For Christmas (which was deemed to be a secular holiday for legal purposes, all you naysayers), I will be sending the Esteemed Congressman a copy of Ayn Rand (repeat after me, Congressman, Godless CAPITALISM, Godless CAPITALISM, Godless CAPITALISM, not SOCIALISM ...). Yes, even though most libertarians consider her slightly nuts these days, a tax-and-grab leftie like Stark needs to begin his reprogramming somewhere. He will also receive a wonderful DVD set from my favorite libertarian, secular mythbusters.
A Big Deal
Well, no one's given it as much attention as Josh Marshall. He addressed why he thinks this is a "big deal":
What we seem to see are repeated cases in which US Attorneys were fired for not pursuing bogus prosecutions of persons of the opposite party. Or vice versa. There's little doubt that that is why McKay and Iglesias were fired and there's mounting evidence that this was the case in other firings as well. The idea that a senator calls a US Attorney at home just weeks before a federal elections and tries to jawbone him into indicting someone to help a friend get reelected is shocking. Think about it for a second. It's genuinely shocking. At a minimum one would imagine such bad acts take place with more indirection and deniability. And yet the Domenici-Iglesias call has now been relegated to the status of a footnote in the expanding scandal, notwithstanding the fact that there's now documentary evidence showing that Domenici's substantial calls to the White House and Justice Department played a direct role in getting Iglesias fired.Josh is a liberal and what he is saying is obviously through his particular prism. However, I think the points he is raising are legitimate.
So what you have here is this basic line being breached. But not only that. What is equally threatening is the systematic nature of the offense. This isn't one US Attorney out to get Democrats or one rogue senator trying to monkey around with the justice system. The same thing happened in Washington state and New Mexico -- with the same sort of complaints being received and acted upon at the White House and the Department of Justice. Indeed, there appears to have been a whole process in place to root out prosecutors who wouldn't prostitute their offices for partisan goals.
This isn't the same as Bill Clinton firing the U.S. attorneys at the beginning of his term; while an extreme, it's about par for the course for a new administration to get rid of the attorneys from the previous one -- especially if they are of a different party. On the other hand, it IS unusual for prosecutors to be canned in the middle of a term.
But, putting all of that aside is the behavior of the attorney general. Alberto Gonzales has forced the president's supporters to accept the fact that the attorney general is either duplicitous or incompetent -- neither choice being a happy one:
- The Corner's Jonah Goldberg: "Some readers are cross with me for using the word "lied" in reference to Gonzales. Okay, he may simply have been deeply, deeply, confused, out of touch and unprepared to give a press conference which was supposed to put an end to the "scandal" and instead poured gasoline on it. ... Maybe, just maybe, a good "CEO" would have asked his staff, "Hey, before I unequivocally tell the world I was out of the loop, let's double check and make sure I wasn't in the loop. Okay?" ... Doesn't Gonzales need to spend more time with his family?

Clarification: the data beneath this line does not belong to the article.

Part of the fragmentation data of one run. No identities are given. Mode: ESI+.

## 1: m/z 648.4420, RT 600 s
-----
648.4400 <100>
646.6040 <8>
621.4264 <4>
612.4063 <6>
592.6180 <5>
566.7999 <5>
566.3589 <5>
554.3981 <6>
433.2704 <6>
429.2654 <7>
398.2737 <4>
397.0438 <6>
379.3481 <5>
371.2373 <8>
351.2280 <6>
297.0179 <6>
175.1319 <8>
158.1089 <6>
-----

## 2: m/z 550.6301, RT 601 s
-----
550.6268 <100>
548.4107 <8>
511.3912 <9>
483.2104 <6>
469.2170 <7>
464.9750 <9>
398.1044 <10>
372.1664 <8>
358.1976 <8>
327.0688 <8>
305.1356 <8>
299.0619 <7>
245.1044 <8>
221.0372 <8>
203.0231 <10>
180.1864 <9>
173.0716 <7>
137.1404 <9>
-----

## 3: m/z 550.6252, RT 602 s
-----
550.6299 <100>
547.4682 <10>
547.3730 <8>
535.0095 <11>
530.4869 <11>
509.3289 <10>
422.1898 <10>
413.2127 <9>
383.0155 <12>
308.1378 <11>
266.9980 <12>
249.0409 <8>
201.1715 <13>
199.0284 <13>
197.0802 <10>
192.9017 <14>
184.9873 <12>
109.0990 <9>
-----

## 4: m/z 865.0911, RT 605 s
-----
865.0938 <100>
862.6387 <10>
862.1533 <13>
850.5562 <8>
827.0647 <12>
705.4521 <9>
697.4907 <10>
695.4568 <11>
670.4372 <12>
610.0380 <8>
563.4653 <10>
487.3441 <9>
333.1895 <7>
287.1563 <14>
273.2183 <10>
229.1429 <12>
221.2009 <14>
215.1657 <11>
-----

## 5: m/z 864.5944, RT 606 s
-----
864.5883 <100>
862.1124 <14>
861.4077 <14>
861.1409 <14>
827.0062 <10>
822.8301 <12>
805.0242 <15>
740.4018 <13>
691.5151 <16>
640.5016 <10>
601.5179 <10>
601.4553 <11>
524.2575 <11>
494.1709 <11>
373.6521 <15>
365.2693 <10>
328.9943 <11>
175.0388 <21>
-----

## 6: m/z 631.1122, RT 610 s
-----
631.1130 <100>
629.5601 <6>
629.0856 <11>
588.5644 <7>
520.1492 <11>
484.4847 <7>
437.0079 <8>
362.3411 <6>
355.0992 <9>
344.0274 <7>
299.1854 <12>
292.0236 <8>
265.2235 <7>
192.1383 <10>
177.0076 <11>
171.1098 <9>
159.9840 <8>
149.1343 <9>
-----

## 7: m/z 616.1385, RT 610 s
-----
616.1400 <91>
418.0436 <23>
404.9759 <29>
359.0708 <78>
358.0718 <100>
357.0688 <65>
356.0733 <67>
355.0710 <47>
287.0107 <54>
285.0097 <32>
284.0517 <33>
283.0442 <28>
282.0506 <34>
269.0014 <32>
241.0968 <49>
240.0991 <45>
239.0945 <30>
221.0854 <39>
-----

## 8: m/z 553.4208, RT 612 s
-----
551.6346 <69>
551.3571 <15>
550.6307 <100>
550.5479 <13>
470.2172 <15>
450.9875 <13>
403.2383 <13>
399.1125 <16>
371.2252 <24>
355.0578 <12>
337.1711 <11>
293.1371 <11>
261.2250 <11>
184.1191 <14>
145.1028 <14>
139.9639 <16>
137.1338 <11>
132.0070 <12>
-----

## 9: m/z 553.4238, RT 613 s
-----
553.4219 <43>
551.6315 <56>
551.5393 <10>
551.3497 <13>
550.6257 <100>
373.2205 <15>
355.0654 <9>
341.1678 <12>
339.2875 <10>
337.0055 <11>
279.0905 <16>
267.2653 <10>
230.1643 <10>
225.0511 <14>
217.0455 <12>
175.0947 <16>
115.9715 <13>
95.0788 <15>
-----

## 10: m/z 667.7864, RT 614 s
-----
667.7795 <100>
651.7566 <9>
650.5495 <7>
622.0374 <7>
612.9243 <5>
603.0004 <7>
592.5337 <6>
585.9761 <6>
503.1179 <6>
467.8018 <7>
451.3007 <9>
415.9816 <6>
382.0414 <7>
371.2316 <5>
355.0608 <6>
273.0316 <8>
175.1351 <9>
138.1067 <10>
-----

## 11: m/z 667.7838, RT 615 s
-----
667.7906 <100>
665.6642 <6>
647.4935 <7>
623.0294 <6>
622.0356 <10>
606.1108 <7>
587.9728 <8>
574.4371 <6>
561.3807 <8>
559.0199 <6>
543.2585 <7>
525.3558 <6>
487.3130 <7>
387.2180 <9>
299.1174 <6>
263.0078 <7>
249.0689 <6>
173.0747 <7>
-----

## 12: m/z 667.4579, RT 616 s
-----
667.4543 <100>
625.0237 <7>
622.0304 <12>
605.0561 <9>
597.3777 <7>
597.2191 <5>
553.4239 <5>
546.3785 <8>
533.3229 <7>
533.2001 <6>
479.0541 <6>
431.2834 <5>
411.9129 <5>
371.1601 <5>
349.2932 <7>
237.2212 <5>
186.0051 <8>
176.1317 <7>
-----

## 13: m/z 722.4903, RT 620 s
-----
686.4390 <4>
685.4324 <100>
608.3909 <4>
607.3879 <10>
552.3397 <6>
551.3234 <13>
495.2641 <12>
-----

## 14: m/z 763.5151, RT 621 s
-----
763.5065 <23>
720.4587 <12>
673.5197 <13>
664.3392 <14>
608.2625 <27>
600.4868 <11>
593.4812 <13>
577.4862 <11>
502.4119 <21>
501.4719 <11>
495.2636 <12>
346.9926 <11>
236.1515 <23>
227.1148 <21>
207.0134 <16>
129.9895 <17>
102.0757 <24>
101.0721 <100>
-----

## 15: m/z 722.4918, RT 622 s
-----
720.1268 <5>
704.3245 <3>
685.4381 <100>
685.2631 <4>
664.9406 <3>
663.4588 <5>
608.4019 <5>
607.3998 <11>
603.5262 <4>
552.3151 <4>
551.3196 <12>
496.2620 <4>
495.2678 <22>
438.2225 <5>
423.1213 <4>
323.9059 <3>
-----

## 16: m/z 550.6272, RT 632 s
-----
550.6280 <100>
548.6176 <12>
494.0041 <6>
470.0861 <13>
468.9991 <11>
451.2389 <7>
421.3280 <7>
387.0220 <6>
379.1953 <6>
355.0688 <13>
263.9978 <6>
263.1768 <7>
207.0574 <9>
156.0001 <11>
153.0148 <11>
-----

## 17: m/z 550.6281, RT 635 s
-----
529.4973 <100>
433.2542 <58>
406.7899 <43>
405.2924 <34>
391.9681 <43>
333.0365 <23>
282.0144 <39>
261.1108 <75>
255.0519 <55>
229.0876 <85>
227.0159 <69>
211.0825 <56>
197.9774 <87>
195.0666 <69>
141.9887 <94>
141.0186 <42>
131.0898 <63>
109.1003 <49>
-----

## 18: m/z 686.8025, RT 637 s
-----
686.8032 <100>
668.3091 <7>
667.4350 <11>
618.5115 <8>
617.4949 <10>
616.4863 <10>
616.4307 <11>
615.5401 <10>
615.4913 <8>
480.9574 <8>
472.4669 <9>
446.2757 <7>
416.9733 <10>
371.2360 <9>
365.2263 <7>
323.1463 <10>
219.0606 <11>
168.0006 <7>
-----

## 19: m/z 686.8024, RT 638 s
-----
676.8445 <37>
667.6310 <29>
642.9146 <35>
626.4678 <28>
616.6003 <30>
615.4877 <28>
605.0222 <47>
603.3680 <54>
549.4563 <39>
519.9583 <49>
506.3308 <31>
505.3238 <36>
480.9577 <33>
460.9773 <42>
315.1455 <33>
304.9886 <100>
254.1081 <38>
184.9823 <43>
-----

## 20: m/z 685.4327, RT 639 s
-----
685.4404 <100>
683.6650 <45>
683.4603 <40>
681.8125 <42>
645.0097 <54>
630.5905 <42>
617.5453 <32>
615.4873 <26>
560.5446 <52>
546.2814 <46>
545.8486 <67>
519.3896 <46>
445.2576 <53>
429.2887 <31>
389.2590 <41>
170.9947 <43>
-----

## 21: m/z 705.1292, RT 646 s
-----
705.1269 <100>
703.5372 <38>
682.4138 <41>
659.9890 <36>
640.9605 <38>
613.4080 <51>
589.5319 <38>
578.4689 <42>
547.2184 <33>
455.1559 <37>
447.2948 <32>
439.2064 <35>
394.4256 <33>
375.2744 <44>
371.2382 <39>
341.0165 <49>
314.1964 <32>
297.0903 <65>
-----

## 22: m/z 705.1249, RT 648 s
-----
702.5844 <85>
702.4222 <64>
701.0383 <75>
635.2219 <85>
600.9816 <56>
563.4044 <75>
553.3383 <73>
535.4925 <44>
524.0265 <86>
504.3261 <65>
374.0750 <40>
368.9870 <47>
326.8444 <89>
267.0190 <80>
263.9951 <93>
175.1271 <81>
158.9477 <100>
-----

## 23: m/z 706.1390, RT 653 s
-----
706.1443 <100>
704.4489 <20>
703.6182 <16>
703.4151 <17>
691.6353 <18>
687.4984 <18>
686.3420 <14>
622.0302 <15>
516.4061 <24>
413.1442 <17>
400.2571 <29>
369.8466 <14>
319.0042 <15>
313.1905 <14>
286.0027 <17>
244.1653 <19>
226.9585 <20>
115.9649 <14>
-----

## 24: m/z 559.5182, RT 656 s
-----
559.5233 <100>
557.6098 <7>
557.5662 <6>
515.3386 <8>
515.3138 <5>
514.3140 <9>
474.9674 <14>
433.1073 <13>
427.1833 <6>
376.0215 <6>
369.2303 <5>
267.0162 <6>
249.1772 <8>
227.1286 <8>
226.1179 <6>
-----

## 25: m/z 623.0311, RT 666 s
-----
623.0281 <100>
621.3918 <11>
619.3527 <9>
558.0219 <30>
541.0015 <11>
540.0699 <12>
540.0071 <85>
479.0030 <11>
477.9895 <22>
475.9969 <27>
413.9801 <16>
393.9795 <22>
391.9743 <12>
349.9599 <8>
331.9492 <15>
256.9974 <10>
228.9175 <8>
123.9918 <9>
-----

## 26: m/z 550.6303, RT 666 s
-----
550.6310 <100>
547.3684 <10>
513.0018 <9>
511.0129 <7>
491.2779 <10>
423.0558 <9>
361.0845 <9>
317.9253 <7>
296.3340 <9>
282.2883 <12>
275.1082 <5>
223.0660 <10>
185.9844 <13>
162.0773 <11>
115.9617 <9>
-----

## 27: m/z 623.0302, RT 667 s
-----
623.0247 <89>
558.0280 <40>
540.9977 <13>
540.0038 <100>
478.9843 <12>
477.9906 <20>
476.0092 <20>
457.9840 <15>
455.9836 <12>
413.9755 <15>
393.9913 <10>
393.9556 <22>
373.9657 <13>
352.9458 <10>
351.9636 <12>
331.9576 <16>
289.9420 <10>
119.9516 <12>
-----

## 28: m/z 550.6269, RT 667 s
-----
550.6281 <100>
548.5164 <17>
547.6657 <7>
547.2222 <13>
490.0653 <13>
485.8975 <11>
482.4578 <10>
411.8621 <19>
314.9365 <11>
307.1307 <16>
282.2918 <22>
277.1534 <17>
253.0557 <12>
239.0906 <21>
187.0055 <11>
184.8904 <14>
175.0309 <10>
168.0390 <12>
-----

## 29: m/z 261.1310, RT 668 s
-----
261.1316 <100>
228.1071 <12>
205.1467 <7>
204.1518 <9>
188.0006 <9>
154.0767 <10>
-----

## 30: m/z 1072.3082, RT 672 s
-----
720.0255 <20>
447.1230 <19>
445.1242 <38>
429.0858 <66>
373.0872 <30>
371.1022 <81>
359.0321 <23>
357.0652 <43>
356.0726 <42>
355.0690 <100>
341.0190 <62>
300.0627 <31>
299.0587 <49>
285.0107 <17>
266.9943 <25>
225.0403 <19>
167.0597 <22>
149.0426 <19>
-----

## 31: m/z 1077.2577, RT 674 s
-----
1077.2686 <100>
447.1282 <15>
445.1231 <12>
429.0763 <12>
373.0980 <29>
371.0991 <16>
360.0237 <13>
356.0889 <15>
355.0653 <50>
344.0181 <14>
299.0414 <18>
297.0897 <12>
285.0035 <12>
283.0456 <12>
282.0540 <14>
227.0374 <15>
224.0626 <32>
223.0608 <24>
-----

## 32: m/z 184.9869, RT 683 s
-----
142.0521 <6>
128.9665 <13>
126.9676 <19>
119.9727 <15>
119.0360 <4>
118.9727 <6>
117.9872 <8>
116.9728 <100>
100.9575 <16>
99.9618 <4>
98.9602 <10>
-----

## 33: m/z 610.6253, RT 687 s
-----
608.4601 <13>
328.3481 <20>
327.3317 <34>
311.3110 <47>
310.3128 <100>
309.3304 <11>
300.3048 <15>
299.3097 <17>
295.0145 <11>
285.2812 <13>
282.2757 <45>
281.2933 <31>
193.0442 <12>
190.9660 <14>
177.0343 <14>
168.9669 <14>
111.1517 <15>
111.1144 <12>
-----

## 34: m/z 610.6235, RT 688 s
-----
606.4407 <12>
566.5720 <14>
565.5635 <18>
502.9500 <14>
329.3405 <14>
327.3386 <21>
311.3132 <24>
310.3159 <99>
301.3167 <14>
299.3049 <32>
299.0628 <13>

- Captain's Quarters: "Even if Gonzales didn't intend to deceive -- that is to say that he honestly didn't recall sitting in on that meeting -- wouldn't a competent CEO (as he described himself) do some research before making categorical statements? ... Gonzales and others who have presented misleading versions of the project are either incompetent or deceptive. We should not accept either in the office of the highest-ranking law enforcement officer of the United States, regardless of whether he is a Republican or Democrat.
- Power Line's Paul Mirengoff: ".... politics aside, Gonzales should not continue to serve if he lacks the president's confidence. I have no idea where Bush is on this, but my confidence in Gonzales, already shaky, would diminish if it turns out that Gonzales misrepresented his involvement in the firings to the press. As noted, though, it's not clear that Gonzales did this.
Finally, an aide to the AG decides that she will not testify in order to preserve her Fifth Amendment rights -- though in such an odd way as to invite even more questions.
Somehow, after slowly developing over several weeks, this story went zero-to-sixty very suddenly -- a discussion of transcript-less "interviews" between members of Congress and White House aides metastasized into a Fifth Amendment declaration in just days.
Yes, this is now a very big deal.
Monday, March 26, 2007
After Jayson B. & Judith M...
Oh, wait. Um, never mind:
Big trouble at the New York Times Magazine this morning, as an editors' note reveals that one of the women who appeared in last week's cover story on female Iraq veterans never served in Iraq and might have made up much of what she told reporter Sara Corbett in her interview.Based on the information that came to light after the article was printed, it is now clear that The New York Times is not an A-plus quality newspaper -- but it may have become convinced that it once was.
In the original article, 27-year-old Amorita Randall (pictured) claimed to have been stationed in Iraq during 2004. She also said that she suffered a brain injury during a roadside attack, in which her Humvee was hit by an I.E.D. Today, the Times writes that, "Based on the information that came to light after the article was printed, it is now clear that Ms. Randall did not serve in Iraq, but may have become convinced she did."
Sunday, March 25, 2007
Actually, the depiction of the vice-president this season caused me to think on similar lines: This guy is acting like a left-winger's idea of Dick Cheney -- on steroids.